Taiwan scrambles jets, navy vessels to ‘surveil & control’ passage of Chinese warships

Taiwan scrambles jets, navy vessels to ‘surveil & control’ passage of Chinese warships
Taiwan deployed jets and navy vessels after a group of Chinese warships entered the country's air defense identification zone. The aircraft and vessels were deployed to “surveil and control” the passage of the Chinese ships, a government spokesperson said.

China's Soviet-built ‘Liaoning’ aircraft carrier led warships through the Taiwan Strait on Wednesday, while returning from exercises in the South China Sea. Although Taiwan's Defense Ministry stated that the carrier was not trespassing in the country's territorial waters, it confirmed that it did enter its air defense identification zone (ADIZ) in the southwest.

In response, the Taiwanese military quickly deployed jets and navy ships to follow the Chinese boats as they traveled through the narrow body of water which lies between Taiwan and China, Defense Ministry spokesman Chen Chung-chi said, as cited by Reuters.

Responding to China’s movements, Taiwan’s top policymaker for China affairs urged Beijing to resume dialogue with Taipei, after official communication channels were shut down by China in June.

"I want to emphasize our government has sufficient capability to protect our national security. It's not necessary to overly panic," Chang Hsiao-yueh, minister for Taiwan's Mainland Affairs Council, said during a news briefing.

"On the other hand, any threats would not benefit cross-Strait ties," she said. China's Wednesday movements have led many to read the act as a statement that Beijing will back up its territorial claims to Taiwan with military means, if necessary.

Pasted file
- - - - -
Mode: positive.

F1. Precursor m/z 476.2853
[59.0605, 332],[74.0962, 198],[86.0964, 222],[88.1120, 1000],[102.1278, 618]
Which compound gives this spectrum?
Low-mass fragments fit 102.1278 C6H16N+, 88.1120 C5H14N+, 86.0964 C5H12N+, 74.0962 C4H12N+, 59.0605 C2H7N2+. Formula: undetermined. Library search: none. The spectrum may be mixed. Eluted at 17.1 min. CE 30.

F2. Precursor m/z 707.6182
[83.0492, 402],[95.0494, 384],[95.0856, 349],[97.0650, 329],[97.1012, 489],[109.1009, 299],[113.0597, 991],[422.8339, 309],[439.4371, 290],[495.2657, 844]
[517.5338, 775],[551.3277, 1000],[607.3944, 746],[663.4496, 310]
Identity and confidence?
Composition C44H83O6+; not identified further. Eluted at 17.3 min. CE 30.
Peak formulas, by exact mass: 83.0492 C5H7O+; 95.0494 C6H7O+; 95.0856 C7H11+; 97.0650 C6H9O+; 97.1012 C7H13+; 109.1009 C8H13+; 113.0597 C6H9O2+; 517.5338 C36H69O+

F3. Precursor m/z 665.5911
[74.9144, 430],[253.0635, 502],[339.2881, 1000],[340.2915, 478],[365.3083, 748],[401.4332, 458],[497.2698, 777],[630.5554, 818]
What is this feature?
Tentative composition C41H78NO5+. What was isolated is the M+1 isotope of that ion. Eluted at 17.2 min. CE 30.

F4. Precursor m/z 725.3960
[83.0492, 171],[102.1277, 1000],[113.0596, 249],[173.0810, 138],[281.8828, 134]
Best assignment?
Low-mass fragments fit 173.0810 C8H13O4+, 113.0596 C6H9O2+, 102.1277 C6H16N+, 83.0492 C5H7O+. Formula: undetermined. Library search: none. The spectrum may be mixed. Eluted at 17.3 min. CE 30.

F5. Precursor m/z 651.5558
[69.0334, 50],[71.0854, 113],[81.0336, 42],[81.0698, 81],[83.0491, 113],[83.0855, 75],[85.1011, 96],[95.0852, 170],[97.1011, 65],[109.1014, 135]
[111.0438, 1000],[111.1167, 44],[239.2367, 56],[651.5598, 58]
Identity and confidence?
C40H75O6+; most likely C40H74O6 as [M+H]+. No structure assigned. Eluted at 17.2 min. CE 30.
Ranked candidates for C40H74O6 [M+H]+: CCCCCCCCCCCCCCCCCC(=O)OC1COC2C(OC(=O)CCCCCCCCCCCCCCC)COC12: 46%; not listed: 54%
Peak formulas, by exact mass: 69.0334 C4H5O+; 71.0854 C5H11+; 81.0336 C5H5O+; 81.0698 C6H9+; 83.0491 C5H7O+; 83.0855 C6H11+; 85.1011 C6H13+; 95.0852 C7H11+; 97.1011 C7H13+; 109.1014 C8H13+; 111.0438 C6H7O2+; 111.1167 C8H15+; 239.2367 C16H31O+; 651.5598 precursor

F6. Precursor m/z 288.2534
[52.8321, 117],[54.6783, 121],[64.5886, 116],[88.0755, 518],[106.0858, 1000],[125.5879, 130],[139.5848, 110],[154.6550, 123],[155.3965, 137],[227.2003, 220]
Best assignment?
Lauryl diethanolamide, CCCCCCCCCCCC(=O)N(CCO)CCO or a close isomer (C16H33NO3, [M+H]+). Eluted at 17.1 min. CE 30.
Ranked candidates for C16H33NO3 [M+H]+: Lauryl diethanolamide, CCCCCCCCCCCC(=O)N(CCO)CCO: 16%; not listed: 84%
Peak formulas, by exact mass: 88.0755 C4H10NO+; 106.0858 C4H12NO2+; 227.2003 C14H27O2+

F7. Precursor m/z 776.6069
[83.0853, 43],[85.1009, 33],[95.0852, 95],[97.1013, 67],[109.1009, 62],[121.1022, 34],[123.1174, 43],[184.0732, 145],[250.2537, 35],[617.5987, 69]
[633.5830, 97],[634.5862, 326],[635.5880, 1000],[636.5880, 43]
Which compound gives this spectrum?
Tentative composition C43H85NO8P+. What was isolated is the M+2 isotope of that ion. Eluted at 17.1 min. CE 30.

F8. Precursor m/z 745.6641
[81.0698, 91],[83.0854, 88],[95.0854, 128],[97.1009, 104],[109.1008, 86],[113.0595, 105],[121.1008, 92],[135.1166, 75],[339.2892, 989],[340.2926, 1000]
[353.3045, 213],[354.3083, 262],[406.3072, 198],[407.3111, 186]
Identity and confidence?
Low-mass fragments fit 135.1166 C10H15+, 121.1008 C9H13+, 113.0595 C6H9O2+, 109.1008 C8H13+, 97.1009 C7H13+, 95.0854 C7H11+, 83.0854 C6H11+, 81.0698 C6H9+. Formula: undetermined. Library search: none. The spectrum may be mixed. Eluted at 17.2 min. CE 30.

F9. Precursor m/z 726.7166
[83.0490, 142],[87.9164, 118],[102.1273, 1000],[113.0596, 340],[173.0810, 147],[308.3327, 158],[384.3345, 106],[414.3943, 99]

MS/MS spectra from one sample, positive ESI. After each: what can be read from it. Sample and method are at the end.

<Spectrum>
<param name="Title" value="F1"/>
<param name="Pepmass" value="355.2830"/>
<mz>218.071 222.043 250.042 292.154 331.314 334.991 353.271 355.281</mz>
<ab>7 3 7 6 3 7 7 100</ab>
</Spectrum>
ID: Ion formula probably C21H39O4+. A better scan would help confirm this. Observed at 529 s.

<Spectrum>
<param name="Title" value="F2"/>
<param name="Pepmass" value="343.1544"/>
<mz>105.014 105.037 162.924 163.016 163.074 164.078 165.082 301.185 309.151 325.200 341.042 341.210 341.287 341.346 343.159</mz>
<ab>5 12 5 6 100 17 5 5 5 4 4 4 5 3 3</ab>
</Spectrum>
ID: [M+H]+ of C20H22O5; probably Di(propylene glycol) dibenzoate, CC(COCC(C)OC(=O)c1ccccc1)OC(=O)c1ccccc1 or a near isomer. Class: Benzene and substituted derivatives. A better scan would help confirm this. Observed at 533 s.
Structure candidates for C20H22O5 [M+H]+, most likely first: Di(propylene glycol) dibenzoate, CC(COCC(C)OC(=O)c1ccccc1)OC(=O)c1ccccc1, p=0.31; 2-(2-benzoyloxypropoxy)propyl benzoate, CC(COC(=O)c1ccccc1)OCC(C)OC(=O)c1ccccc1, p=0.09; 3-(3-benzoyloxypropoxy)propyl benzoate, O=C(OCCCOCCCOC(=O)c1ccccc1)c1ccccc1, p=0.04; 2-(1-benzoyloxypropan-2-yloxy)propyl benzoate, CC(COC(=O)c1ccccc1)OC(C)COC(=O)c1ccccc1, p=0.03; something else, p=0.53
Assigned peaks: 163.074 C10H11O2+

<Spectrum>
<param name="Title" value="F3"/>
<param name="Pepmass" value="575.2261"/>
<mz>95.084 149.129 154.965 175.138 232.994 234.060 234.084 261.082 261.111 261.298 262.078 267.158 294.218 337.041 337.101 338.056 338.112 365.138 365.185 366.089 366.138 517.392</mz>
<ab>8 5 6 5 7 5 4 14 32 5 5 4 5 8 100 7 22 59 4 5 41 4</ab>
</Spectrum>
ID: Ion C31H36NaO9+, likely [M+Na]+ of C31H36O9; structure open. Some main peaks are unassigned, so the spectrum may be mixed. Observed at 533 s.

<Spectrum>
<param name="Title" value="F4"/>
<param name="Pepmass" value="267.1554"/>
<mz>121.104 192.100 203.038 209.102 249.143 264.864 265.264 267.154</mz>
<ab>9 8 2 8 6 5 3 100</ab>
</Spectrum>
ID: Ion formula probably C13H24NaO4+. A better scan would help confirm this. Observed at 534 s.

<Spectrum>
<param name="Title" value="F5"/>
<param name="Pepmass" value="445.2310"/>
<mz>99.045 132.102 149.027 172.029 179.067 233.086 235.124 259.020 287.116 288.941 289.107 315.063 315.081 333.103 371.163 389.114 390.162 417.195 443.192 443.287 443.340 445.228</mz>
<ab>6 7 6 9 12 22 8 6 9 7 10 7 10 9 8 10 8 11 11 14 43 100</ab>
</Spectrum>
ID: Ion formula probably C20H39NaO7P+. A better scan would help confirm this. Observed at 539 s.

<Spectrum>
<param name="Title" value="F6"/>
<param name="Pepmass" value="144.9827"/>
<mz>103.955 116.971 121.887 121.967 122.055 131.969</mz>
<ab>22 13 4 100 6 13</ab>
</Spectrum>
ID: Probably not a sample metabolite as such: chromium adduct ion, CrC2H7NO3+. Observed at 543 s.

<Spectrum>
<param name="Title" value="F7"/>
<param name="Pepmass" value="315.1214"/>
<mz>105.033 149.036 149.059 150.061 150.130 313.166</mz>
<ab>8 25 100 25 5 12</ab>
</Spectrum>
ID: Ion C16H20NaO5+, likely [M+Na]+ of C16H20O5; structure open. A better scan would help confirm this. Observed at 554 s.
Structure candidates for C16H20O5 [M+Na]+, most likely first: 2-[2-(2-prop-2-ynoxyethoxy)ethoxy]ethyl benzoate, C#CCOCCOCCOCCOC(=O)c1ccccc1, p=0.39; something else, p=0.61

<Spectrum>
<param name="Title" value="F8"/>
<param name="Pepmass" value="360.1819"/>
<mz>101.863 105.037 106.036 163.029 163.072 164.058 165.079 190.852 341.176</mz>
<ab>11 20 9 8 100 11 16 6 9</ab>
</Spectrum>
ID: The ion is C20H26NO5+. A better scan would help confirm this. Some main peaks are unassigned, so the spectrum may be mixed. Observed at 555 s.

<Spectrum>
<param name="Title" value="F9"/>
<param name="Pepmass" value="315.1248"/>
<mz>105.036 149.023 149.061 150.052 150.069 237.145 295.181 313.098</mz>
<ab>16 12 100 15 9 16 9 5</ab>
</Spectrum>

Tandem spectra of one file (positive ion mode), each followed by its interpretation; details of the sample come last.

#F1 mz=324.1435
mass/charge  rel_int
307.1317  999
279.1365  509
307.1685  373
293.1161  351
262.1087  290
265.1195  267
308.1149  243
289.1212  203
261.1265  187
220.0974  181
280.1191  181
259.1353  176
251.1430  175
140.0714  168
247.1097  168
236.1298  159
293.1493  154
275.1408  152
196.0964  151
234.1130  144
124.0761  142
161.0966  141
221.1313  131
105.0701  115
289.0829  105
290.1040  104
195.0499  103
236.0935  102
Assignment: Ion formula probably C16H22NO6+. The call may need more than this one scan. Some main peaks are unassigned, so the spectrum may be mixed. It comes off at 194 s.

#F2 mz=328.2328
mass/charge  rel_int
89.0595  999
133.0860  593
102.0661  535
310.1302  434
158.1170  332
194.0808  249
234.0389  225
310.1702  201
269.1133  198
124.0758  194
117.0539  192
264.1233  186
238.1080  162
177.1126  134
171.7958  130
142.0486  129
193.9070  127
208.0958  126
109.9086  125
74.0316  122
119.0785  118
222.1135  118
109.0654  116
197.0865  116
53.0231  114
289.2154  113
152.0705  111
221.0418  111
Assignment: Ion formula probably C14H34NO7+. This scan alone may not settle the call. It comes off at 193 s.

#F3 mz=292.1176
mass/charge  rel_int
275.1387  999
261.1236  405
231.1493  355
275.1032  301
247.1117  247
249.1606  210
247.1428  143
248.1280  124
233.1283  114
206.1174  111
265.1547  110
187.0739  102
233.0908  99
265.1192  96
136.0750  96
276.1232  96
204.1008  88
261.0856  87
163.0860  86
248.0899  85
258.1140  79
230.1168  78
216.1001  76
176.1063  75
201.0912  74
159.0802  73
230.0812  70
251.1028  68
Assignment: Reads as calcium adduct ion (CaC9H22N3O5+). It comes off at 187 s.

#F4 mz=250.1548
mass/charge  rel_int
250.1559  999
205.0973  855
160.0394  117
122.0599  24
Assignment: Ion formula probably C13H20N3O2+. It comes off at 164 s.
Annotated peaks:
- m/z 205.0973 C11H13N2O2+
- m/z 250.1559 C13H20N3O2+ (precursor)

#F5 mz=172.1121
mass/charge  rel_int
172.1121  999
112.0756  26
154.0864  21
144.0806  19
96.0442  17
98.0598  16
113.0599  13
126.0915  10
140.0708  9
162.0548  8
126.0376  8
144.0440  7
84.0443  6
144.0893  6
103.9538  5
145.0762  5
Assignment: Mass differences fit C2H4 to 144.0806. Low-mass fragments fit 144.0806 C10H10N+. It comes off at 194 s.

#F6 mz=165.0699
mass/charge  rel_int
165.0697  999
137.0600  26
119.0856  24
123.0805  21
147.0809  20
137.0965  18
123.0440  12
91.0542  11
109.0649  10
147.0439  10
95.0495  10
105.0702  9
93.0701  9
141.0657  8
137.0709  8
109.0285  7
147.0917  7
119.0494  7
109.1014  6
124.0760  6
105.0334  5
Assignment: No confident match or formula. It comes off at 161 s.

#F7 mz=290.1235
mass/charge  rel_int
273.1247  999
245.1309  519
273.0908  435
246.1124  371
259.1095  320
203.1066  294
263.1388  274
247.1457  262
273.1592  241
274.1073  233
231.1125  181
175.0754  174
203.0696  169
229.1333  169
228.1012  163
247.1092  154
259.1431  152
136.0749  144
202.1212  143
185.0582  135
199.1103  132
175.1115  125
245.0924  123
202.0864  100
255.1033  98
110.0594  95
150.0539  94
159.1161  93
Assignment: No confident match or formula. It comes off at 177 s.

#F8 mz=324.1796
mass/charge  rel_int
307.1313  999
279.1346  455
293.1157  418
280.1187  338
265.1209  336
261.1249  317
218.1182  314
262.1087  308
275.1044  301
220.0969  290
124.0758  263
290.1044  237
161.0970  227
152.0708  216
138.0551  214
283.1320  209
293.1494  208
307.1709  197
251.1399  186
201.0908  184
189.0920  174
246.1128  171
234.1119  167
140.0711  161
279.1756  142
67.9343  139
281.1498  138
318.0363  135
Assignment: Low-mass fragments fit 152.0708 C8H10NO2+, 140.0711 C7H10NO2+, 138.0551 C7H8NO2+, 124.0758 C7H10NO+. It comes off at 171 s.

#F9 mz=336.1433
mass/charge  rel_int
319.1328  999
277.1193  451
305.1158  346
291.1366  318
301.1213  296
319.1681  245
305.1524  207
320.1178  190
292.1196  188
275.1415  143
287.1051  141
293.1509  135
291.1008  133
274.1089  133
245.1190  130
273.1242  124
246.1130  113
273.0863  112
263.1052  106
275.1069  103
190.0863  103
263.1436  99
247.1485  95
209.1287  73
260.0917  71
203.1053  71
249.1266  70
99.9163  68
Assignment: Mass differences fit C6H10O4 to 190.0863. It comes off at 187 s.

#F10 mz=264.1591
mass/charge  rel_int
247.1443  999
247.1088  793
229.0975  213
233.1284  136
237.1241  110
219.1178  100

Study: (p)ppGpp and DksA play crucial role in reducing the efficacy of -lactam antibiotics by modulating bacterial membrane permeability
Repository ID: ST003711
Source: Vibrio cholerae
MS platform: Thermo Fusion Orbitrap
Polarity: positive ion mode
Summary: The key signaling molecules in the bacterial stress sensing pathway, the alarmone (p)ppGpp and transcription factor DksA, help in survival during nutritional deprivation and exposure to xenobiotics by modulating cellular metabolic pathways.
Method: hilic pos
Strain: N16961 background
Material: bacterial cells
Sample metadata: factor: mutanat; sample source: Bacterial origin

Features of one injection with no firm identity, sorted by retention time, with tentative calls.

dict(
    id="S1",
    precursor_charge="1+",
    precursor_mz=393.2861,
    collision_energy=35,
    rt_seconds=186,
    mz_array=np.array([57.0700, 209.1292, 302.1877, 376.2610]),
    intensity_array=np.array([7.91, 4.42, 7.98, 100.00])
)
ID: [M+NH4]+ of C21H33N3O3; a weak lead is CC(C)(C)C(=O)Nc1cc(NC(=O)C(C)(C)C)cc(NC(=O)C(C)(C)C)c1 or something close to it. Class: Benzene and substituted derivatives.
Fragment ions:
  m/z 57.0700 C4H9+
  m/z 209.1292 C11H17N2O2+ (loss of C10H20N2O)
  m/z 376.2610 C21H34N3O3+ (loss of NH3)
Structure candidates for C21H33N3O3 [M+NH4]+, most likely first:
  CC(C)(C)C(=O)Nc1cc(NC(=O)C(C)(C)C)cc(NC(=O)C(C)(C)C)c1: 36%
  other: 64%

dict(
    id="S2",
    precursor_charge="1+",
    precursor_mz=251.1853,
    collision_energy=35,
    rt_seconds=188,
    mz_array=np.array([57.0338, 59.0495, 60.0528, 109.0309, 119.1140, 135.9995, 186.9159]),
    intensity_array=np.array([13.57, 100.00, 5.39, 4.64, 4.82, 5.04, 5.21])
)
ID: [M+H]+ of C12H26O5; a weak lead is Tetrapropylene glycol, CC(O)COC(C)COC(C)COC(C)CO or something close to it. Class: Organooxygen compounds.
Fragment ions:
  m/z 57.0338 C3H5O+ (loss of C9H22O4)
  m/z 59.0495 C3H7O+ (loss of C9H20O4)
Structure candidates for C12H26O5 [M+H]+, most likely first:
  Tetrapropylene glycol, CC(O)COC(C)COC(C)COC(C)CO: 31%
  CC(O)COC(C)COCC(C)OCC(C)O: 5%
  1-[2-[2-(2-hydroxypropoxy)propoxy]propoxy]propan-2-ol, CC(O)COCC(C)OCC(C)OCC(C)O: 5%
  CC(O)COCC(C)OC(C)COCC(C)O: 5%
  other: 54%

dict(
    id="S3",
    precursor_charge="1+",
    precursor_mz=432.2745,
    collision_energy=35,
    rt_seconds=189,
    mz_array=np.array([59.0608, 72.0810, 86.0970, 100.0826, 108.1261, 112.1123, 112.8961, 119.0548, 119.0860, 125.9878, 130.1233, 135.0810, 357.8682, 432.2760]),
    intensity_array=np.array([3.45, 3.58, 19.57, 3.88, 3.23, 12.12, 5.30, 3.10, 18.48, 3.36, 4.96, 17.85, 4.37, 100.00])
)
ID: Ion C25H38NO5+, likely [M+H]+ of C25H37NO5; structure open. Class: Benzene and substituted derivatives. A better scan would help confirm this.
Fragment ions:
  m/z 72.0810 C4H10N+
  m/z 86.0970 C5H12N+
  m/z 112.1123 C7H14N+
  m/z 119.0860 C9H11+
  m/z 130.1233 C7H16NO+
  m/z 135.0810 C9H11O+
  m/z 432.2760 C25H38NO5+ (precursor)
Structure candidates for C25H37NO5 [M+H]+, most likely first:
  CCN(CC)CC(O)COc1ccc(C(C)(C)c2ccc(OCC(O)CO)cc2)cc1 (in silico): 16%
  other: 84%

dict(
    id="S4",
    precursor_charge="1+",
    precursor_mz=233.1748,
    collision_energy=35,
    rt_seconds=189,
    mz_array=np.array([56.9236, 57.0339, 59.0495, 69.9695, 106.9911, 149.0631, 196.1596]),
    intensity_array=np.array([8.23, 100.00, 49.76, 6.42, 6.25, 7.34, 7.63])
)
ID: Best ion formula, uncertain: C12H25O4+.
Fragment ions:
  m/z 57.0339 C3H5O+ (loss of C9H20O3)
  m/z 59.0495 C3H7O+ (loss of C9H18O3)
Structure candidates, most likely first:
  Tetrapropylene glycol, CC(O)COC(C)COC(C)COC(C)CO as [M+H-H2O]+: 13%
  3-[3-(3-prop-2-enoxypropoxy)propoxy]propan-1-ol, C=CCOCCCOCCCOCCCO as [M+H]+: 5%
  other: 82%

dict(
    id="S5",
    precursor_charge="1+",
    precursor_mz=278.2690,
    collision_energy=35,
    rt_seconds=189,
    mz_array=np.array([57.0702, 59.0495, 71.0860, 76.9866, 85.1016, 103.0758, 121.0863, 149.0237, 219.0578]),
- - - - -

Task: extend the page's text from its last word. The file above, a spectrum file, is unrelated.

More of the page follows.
Meanwhile, China has said that its ‘Liaoning’ aircraft carrier was taking part in drills to test weapons and equipment in the disputed South China Sea, adding that its movements complied with international law.

Beijing's naval exercises have unnerved its neighbors in the region – including Taiwan, which China claims as its own – amid long-running territorial wrangles in the South China Sea. China claims most of the waters of the energy-rich disputed waterway, though Brunei, Malaysia, the Philippines, Taiwan, and Vietnam also have claims.

Taiwan's scrambling of jets is the latest in an already tense relationship between Beijing and Taipei, and follows recent flare-ups between the two sides.

China expressed anger at Taiwan's President Tsai Ing-wen over the weekend, after she made a controversial stopover in the US, meeting with senior Republican lawmakers in Houston, Texas.

"We firmly oppose leaders of the Taiwan region, on the so-called basis of a transit visit, having any form of contact with US officials and engaging in activities that interfere with and damage China-US relations," Chinese Foreign Ministry spokesman Lu Kang said on Monday, just hours after the meeting. He went on to urge “relevant US officials” to handle the Taiwan situation appropriately to avoid harming US-China relations.

China is suspicious of President Tsai, believing she wants to push for the formal independence of the island. It has warned of future turbulence if she fails to endorse Beijing’s view that Taiwan is part of China.

Last month, US President-elect Donald Trump found himself in the middle of the dispute, after accepting a congratulatory call from Tsai and questioning Washington’s commitment to Beijing's ‘One China’ policy with Taiwan.

China and Taiwan split amid a civil war in 1949. Beijing has never renounced its threat to use force if necessary to prevent the island's permanent independence from the mainland.